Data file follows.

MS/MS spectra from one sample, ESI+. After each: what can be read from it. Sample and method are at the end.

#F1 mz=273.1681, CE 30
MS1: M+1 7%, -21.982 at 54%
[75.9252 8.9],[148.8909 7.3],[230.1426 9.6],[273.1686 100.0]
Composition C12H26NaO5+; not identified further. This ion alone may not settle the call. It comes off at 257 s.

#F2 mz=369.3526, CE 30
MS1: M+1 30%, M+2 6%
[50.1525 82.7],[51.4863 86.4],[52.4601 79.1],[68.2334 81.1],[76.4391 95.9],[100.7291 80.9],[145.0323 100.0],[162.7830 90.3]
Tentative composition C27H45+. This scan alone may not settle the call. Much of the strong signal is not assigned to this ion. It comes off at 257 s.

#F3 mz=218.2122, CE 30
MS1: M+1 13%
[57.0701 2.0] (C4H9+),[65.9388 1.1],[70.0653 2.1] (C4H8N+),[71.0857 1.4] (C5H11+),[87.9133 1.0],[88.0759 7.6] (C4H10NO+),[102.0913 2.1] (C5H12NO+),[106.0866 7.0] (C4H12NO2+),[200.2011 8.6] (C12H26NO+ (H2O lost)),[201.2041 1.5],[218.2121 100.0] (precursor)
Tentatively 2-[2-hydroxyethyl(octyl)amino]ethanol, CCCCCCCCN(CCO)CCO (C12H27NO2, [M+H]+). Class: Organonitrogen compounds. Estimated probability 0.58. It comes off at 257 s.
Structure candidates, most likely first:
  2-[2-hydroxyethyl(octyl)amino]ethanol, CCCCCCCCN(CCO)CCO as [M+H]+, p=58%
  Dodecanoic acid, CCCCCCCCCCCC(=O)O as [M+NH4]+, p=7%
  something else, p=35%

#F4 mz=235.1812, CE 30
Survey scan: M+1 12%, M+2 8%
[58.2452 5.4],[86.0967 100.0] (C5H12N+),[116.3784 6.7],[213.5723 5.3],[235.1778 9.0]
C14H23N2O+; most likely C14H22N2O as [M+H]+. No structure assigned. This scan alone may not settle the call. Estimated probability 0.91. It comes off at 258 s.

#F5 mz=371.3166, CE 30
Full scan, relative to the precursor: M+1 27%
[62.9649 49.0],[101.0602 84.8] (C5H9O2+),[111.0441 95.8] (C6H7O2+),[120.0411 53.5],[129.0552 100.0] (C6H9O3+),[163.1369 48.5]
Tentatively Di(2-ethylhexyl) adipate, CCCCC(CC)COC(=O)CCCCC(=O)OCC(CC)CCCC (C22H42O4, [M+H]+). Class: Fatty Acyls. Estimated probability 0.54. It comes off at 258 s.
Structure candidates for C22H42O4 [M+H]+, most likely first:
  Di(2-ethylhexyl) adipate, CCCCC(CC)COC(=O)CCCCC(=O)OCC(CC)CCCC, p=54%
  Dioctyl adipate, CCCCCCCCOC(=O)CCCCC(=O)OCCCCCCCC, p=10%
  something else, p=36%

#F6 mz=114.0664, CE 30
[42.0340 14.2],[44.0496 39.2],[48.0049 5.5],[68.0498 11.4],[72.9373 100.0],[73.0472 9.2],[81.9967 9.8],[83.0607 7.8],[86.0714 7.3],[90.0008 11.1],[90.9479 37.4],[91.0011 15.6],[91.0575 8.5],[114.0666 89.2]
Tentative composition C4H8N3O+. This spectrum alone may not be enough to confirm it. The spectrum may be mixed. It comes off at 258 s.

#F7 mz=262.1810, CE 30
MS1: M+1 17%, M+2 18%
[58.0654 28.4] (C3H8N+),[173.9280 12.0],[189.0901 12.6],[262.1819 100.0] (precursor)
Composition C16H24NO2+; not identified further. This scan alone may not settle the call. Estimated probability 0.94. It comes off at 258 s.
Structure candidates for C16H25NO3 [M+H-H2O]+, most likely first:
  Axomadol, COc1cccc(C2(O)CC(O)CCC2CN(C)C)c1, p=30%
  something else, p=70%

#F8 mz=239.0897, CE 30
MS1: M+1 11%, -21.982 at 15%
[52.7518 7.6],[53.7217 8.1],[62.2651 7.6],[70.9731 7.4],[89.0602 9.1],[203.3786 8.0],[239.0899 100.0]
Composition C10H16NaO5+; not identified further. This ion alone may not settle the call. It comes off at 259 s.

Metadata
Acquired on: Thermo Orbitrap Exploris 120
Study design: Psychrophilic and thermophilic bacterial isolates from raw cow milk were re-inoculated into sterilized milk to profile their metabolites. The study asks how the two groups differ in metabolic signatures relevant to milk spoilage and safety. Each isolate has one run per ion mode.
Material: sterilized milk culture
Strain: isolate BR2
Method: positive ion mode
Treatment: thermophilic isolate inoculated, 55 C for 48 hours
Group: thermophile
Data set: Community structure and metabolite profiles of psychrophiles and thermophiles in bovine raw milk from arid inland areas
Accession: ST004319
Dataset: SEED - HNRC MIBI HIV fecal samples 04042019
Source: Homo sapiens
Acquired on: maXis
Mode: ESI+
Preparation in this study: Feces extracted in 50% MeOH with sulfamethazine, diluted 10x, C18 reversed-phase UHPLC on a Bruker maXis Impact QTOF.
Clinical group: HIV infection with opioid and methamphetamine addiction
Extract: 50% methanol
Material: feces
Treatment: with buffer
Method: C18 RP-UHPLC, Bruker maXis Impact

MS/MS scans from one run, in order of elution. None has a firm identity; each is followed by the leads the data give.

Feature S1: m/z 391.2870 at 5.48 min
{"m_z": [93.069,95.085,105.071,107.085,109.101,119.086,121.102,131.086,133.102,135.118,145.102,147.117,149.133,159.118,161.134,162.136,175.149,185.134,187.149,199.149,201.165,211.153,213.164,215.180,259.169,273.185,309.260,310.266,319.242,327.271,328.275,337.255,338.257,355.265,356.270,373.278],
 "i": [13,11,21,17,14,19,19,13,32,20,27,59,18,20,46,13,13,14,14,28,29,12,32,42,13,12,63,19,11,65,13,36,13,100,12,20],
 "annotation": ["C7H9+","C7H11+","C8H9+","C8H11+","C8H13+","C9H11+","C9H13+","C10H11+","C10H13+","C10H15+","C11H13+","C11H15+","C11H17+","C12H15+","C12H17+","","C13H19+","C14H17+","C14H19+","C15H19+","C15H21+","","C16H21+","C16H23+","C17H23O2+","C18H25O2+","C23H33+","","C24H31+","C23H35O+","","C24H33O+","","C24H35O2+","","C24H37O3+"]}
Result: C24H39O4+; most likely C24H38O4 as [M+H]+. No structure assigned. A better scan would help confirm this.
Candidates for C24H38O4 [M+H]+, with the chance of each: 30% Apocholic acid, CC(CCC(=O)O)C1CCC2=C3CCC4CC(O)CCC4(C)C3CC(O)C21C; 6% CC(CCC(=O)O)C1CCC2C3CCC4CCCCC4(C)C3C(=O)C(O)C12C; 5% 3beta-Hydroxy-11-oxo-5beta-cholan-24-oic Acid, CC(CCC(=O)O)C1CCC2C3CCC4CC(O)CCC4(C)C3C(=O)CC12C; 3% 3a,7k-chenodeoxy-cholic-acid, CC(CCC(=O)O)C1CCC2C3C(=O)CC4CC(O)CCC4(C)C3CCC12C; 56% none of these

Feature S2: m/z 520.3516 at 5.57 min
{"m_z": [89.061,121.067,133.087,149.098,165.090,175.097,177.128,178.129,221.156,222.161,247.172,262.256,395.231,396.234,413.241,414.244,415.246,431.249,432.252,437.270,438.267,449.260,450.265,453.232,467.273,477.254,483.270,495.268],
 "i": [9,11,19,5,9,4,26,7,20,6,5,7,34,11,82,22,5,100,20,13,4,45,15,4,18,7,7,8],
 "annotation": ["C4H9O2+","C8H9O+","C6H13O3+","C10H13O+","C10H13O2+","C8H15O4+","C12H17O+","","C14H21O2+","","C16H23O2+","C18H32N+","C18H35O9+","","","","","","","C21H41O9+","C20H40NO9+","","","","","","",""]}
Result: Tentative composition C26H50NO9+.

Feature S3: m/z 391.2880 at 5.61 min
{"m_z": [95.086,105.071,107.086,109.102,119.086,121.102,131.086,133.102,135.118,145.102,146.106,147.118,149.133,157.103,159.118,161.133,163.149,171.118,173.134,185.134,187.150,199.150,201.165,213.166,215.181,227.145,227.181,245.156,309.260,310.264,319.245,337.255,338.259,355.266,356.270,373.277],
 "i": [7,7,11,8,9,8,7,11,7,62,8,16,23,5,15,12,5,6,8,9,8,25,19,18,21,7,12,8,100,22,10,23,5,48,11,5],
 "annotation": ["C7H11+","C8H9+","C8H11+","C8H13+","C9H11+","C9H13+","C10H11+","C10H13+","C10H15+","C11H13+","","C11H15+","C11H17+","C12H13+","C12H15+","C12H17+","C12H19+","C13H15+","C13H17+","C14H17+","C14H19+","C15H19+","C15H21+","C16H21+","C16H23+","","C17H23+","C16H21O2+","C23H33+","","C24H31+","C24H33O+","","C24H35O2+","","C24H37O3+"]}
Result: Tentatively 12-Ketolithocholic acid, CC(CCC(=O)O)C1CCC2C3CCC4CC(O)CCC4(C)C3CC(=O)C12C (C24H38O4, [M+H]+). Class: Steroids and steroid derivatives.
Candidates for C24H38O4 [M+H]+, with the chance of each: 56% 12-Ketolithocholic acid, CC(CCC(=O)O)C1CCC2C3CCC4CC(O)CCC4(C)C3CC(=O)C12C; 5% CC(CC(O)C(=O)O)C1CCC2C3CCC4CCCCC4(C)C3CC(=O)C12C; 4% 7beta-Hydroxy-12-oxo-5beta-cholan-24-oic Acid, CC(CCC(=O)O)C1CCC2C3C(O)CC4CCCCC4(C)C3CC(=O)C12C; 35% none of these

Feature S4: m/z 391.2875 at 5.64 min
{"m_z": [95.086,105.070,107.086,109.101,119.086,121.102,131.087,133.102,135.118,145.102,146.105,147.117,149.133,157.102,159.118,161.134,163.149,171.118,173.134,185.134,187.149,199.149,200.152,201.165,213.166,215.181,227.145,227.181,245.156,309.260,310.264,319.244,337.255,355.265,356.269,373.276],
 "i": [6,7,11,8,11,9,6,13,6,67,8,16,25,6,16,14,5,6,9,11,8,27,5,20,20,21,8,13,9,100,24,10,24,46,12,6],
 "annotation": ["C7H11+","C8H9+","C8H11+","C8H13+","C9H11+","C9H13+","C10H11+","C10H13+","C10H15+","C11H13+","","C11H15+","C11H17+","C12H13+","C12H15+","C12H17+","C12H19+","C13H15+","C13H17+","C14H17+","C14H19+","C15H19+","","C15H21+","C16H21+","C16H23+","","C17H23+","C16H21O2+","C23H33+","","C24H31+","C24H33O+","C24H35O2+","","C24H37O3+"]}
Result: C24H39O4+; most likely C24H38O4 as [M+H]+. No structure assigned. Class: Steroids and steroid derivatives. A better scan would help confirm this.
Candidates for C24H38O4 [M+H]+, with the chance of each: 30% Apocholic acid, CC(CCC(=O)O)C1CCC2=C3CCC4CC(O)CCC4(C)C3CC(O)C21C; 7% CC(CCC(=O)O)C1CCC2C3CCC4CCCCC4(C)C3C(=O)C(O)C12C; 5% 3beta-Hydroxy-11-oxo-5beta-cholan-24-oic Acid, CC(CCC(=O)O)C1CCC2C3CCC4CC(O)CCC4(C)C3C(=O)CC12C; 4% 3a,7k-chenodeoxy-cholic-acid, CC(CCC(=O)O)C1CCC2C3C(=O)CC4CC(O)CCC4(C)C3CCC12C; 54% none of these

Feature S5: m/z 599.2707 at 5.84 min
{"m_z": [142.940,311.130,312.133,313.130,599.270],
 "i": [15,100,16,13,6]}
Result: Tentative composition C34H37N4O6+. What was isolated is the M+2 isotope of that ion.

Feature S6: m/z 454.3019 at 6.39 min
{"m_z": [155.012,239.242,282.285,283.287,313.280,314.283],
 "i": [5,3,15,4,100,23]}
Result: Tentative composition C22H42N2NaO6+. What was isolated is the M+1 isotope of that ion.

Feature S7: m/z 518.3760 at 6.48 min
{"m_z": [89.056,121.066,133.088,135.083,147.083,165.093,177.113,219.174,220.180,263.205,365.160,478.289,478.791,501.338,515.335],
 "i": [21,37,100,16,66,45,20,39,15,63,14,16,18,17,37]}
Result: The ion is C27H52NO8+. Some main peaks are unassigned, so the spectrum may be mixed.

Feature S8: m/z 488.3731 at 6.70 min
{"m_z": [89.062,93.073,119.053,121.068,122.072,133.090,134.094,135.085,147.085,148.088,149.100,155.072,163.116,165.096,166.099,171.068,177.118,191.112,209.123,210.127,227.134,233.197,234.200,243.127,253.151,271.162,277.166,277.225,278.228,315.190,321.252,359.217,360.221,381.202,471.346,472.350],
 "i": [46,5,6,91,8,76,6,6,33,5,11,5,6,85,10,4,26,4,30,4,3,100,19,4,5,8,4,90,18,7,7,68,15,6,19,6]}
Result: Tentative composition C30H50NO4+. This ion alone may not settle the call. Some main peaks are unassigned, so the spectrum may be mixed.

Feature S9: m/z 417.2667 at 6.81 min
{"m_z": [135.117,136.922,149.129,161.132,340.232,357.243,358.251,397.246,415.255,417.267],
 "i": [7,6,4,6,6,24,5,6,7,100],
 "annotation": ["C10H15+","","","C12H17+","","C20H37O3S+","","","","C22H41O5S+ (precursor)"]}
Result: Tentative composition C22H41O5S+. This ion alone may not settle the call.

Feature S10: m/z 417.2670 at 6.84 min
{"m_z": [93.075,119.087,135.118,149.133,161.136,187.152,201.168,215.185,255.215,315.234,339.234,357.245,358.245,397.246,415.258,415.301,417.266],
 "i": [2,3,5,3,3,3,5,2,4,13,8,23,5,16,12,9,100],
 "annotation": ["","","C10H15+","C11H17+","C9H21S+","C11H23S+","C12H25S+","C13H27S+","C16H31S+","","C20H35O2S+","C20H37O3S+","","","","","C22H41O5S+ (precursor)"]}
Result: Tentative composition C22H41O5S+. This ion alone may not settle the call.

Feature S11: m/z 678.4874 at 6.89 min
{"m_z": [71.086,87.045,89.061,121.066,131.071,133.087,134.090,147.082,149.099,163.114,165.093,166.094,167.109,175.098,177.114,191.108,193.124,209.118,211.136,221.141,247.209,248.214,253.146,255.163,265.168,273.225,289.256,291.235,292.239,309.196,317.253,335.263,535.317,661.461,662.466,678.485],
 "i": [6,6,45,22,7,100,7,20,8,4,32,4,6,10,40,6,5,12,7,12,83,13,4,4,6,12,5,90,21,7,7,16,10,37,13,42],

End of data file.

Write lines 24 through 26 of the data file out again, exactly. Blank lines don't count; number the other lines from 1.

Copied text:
[62.9649 49.0],[101.0602 84.8] (C5H9O2+),[111.0441 95.8] (C6H7O2+),[120.0411 53.5],[129.0552 100.0] (C6H9O3+),[163.1369 48.5]
Tentatively Di(2-ethylhexyl) adipate, CCCCC(CC)COC(=O)CCCCC(=O)OCC(CC)CCCC (C22H42O4, [M+H]+). Class: Fatty Acyls. Estimated probability 0.54. It comes off at 258 s.
Structure candidates for C22H42O4 [M+H]+, most likely first: